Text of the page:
When our boys were younger, my husband Gene and I would schedule date nights and scramble to get a sitter. Then we’d head out for a movie, concert, or dinner at a nice restaurant. We heard that scheduling these outings would keep our marriage healthy and give us the respite needed from the constant demands of parenthood.
While we appreciated being entertained or the luxury of being served a meal, I couldn’t see how these dates were helping our marriage. I remember one night in particular when they actually seemed to be doing more harm than good. We were in the grocery store parking lot after our date, and I found myself frustrated and angry. We’d rushed out, gone to the movie, and then had to do errands before we hurried back to relieve the sitter. We’d gone through the effort, but something felt missing. We could have stayed home amongst the usual cacophony because we certainly weren’t connecting. And it was exasperating.
I wanted to be seen….not see a movie.
I wanted to be heard….not listen to a concert.
I wanted to feel like I mattered to Gene….not be waited on (although that sure is nice).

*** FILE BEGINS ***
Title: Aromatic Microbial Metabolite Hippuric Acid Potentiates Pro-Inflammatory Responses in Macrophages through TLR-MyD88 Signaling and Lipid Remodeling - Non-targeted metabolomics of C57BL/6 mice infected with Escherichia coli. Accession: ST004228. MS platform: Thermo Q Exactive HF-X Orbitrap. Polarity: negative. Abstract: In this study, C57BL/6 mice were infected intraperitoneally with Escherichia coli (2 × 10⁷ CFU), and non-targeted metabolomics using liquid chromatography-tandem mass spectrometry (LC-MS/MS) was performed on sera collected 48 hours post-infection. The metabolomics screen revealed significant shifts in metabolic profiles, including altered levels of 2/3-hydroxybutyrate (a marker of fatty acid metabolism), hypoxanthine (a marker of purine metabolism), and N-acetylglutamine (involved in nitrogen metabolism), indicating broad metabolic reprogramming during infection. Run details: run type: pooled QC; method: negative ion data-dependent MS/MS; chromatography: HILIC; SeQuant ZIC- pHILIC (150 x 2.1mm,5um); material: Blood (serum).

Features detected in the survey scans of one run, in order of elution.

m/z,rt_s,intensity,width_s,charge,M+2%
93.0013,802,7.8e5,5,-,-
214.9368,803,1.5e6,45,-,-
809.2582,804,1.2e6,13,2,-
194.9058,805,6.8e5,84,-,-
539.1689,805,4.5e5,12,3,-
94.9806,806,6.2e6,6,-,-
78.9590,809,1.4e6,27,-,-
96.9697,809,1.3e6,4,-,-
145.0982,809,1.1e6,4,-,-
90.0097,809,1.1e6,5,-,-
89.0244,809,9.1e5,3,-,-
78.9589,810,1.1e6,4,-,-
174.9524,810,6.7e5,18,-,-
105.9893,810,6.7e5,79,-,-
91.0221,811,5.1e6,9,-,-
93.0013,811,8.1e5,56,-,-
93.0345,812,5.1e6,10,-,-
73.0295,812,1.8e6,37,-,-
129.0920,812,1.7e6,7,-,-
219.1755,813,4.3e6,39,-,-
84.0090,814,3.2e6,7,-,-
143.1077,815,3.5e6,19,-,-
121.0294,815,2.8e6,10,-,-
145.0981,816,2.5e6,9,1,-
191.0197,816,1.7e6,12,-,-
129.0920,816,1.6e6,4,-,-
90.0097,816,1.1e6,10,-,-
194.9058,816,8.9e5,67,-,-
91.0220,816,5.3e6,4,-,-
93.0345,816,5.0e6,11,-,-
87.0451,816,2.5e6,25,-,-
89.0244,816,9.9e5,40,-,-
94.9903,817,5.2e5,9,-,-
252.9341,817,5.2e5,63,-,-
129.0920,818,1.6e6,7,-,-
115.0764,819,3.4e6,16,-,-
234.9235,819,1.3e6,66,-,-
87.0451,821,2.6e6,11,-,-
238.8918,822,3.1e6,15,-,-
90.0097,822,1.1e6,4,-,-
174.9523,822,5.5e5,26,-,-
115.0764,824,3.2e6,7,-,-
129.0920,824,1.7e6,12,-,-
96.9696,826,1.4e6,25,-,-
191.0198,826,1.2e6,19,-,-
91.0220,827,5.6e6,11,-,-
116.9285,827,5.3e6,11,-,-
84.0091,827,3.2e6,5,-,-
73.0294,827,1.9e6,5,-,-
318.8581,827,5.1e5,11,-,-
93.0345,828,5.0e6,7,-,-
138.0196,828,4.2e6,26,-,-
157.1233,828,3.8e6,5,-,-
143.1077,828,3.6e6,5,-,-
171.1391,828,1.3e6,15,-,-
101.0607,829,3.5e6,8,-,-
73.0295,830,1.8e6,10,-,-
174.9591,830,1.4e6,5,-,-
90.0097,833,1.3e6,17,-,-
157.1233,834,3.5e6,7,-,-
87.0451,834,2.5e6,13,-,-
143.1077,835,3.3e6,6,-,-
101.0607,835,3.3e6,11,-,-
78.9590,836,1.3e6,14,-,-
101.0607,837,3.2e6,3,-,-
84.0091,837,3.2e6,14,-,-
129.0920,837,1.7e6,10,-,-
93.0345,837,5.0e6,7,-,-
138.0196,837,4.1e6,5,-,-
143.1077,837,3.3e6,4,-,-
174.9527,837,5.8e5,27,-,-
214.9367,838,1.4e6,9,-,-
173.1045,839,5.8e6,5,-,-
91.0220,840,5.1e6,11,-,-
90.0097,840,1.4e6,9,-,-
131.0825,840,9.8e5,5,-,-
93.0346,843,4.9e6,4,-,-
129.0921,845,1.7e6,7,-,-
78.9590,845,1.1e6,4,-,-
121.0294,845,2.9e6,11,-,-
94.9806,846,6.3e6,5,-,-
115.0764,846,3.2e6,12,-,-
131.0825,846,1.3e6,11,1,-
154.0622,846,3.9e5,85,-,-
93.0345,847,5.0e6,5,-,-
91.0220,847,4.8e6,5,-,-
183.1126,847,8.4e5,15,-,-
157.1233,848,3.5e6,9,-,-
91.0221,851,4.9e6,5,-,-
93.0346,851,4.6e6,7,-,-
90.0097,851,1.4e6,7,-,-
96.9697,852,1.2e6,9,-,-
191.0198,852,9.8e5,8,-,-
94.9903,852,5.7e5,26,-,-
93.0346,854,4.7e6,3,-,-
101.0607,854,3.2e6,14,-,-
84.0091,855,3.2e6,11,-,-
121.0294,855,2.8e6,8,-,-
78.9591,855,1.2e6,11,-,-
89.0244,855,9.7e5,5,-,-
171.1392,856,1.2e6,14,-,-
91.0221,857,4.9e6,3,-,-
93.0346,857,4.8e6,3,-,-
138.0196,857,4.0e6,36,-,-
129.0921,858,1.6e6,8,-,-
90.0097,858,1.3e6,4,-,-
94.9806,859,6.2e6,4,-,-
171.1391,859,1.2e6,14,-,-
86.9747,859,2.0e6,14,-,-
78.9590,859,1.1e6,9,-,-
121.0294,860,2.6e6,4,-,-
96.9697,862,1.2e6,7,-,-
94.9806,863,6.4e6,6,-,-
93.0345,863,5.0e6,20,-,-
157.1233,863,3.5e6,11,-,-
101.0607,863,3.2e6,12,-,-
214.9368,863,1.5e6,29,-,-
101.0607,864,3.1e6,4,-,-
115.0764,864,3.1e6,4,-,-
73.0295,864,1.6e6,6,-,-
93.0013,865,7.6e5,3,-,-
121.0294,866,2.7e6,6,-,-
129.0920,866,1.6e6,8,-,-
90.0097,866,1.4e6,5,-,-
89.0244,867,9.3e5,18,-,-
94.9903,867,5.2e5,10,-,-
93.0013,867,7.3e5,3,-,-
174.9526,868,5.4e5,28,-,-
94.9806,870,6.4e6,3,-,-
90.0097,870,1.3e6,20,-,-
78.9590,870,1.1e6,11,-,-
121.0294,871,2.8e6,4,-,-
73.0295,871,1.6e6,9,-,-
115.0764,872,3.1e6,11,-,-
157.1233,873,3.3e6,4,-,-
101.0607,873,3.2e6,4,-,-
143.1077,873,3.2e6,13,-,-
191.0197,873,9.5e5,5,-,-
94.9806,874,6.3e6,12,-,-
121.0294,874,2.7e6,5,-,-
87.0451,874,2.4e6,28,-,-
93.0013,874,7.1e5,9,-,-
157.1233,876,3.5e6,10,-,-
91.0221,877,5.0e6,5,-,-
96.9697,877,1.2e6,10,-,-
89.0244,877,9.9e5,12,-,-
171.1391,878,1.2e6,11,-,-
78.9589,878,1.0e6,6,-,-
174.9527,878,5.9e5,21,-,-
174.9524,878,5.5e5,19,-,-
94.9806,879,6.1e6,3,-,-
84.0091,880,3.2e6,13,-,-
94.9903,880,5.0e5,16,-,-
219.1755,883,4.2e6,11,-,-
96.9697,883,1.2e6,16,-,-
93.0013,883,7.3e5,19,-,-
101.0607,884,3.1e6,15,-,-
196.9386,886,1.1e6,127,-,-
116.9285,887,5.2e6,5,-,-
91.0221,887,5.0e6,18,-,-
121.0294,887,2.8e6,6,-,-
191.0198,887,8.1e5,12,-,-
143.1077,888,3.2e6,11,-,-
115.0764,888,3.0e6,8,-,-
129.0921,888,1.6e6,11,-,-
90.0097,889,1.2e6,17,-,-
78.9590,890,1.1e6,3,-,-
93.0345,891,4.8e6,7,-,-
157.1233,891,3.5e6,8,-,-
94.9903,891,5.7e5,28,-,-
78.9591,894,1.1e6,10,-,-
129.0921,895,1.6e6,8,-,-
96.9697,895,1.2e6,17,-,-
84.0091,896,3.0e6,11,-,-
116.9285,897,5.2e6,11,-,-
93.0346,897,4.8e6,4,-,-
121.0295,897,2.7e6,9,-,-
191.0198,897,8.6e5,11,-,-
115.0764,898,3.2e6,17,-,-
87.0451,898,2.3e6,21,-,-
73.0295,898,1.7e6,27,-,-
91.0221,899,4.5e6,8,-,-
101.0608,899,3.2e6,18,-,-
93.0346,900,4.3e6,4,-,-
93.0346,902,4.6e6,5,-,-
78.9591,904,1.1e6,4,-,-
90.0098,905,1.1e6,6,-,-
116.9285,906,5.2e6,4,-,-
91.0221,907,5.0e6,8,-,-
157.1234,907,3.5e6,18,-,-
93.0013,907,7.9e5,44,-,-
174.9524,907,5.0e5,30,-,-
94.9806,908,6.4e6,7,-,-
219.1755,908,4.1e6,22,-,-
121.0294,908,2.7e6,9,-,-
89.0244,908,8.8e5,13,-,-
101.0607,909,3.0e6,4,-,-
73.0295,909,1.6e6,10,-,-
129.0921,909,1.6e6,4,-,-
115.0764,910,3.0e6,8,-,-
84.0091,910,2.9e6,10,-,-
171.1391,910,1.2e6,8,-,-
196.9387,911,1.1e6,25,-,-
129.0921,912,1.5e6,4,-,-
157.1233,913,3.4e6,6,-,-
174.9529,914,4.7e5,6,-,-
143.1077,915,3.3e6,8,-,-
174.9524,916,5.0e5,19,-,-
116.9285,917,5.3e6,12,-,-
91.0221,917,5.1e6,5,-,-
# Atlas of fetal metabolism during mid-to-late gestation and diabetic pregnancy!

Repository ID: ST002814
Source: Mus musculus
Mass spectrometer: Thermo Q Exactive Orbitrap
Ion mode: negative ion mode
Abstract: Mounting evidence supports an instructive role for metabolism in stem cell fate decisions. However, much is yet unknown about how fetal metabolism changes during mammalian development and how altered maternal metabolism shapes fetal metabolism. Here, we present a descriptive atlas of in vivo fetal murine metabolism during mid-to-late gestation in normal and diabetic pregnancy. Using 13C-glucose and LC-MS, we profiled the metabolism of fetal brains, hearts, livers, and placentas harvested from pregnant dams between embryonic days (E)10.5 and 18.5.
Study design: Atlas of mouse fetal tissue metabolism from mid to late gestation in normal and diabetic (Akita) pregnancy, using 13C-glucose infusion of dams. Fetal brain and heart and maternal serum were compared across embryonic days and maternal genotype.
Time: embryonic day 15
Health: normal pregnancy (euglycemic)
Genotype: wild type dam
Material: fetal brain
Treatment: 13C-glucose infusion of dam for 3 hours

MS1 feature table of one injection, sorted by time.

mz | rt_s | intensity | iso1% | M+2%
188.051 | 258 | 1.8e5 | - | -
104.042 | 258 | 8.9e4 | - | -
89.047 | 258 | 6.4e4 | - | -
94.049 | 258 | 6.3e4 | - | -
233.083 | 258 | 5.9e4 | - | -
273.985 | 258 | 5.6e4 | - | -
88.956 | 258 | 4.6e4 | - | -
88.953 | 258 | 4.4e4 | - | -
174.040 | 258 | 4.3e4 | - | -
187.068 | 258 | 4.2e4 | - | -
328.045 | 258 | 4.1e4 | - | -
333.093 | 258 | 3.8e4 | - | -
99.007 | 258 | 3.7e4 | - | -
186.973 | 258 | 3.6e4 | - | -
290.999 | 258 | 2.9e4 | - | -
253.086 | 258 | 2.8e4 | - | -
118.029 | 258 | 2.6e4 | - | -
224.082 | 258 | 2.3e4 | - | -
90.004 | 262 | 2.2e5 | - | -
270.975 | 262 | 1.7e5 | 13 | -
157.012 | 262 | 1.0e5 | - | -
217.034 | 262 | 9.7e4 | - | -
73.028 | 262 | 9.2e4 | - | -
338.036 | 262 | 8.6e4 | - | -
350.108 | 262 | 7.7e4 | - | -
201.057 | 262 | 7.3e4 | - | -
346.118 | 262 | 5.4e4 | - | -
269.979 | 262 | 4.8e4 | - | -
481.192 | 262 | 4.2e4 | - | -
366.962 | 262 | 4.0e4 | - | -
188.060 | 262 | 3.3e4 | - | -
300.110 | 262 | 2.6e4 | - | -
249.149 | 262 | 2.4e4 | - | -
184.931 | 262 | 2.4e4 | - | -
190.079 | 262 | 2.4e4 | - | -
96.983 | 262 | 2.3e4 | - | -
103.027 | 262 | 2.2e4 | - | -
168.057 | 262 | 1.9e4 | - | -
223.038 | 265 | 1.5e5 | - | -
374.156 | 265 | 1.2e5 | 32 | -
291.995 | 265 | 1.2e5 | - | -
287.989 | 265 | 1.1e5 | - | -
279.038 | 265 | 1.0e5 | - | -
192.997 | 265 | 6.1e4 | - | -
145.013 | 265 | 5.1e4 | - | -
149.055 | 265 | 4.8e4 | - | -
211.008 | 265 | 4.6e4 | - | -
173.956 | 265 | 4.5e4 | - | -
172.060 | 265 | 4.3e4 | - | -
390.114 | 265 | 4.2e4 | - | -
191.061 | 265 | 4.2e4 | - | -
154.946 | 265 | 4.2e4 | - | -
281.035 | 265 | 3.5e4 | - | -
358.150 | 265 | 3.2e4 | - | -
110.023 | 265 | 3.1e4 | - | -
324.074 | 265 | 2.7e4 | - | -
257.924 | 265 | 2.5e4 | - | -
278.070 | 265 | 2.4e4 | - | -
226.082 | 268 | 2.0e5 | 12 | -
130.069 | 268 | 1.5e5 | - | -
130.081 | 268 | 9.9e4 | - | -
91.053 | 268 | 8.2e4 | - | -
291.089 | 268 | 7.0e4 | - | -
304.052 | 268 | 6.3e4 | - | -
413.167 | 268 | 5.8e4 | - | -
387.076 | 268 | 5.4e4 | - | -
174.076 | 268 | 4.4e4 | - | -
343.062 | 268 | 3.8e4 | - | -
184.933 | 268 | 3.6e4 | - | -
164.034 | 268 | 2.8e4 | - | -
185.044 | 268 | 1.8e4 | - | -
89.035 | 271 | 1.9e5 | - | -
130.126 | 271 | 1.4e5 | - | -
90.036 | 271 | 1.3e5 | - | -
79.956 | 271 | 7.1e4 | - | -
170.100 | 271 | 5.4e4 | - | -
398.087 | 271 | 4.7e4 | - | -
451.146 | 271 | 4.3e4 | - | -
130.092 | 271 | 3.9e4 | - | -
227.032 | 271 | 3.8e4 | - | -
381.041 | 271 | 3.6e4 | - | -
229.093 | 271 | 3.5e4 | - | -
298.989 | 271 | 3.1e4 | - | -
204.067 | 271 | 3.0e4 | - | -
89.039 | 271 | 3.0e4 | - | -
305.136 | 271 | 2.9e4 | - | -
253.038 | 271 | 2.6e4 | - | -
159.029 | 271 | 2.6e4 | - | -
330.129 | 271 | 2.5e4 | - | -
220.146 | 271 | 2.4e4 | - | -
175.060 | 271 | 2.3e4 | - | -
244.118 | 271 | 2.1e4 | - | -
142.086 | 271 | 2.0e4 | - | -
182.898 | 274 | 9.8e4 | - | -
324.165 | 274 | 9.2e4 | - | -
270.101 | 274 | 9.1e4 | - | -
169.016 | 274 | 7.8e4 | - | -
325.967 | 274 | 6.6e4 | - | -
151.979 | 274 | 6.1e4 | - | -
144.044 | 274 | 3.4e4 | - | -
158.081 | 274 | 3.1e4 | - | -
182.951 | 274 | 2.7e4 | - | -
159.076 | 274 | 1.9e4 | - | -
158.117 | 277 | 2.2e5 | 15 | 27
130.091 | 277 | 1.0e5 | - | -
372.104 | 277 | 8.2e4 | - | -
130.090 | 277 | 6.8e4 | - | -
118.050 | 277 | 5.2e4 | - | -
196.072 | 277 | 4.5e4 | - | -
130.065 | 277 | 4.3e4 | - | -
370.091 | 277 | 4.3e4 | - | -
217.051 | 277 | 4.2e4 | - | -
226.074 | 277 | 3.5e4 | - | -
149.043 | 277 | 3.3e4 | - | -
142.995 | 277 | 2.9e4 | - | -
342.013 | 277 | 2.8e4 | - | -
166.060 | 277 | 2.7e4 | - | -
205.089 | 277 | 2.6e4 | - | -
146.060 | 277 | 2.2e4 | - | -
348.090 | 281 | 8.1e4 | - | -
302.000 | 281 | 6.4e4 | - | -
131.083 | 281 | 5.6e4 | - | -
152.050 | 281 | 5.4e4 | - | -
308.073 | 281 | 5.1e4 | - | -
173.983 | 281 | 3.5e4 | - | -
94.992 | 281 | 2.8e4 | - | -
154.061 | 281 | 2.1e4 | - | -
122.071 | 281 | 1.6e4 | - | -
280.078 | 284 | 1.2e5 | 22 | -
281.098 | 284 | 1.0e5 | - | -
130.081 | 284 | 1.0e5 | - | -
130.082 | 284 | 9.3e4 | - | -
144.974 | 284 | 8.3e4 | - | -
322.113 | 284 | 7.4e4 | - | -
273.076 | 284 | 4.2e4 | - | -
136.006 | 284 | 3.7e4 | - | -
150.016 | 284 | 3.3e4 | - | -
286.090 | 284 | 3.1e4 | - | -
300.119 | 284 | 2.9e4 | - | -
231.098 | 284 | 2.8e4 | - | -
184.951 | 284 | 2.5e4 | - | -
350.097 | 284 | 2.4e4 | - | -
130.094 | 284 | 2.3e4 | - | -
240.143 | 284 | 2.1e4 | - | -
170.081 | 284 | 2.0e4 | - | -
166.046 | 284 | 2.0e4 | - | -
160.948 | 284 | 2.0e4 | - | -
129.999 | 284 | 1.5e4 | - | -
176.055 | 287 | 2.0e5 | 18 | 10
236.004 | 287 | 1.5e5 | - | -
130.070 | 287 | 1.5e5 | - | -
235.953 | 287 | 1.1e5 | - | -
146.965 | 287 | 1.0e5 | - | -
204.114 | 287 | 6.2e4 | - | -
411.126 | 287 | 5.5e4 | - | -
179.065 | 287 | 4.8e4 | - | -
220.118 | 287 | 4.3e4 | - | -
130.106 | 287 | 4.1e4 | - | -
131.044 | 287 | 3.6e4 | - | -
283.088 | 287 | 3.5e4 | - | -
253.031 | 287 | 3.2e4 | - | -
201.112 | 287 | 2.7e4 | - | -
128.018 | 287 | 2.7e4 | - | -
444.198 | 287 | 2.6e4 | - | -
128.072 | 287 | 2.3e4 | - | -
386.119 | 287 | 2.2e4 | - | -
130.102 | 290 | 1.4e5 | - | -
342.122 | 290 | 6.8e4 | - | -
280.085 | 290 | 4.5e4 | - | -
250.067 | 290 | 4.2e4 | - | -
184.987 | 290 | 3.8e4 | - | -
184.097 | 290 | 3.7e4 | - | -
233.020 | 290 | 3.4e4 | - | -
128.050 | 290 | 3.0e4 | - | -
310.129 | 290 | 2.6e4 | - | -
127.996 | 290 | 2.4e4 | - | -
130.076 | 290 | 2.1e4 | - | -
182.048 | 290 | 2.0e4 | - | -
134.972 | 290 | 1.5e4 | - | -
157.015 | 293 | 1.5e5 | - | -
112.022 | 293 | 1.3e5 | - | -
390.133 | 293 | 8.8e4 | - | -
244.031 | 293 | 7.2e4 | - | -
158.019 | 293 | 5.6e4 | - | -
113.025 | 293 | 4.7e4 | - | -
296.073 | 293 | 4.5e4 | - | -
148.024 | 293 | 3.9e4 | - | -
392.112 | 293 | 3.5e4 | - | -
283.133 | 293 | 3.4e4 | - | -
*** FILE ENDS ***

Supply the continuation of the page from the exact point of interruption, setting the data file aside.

We were doing what we were supposed to do, but it wasn’t helping us as a couple. It actually felt like more work, what with the pressure for the evening to be better than just staying home to somehow be worth the money.
So we stopped putting ourselves on the calendar with date nights. But we did attend a weeklong Friends Couple Enrichment workshop. There we learned the spiritual practice of dialoging with your partner. For that week, we put the emphasis on our life as a couple, a game changer for us as parents. Recently, we began training to lead workshops of our own. As part of our training, we decided we wanted to regularly practice what we hoped to teach. So, we put ourselves back on the calendar with a weekly dialogue. On Tuesday nights we don’t go out, we instead tell the kids that we are going to have some private time for a dialogue.
It wasn’t easy at first. We were out of practice. And we were doing this without the benefit of a community to witness us in dialogue. Still, we managed to treat this time as sacred, to start in silent worship and then take turns as either the listener or speaker. We’d reflect back what we thought we heard and check in to make sure we got it. As we got better at the practice, I noticed I wasn’t so angry anymore if the kids interrupted us during the week. I knew we’d have our dialogue night. Plus, the more we learned about each other, the more we wanted to learn. That curiosity now spills over into our regular conversations.
We now have something to look forward to that goes beyond date night and are grateful that Friends Couple Enrichment helped put us back on the calendar.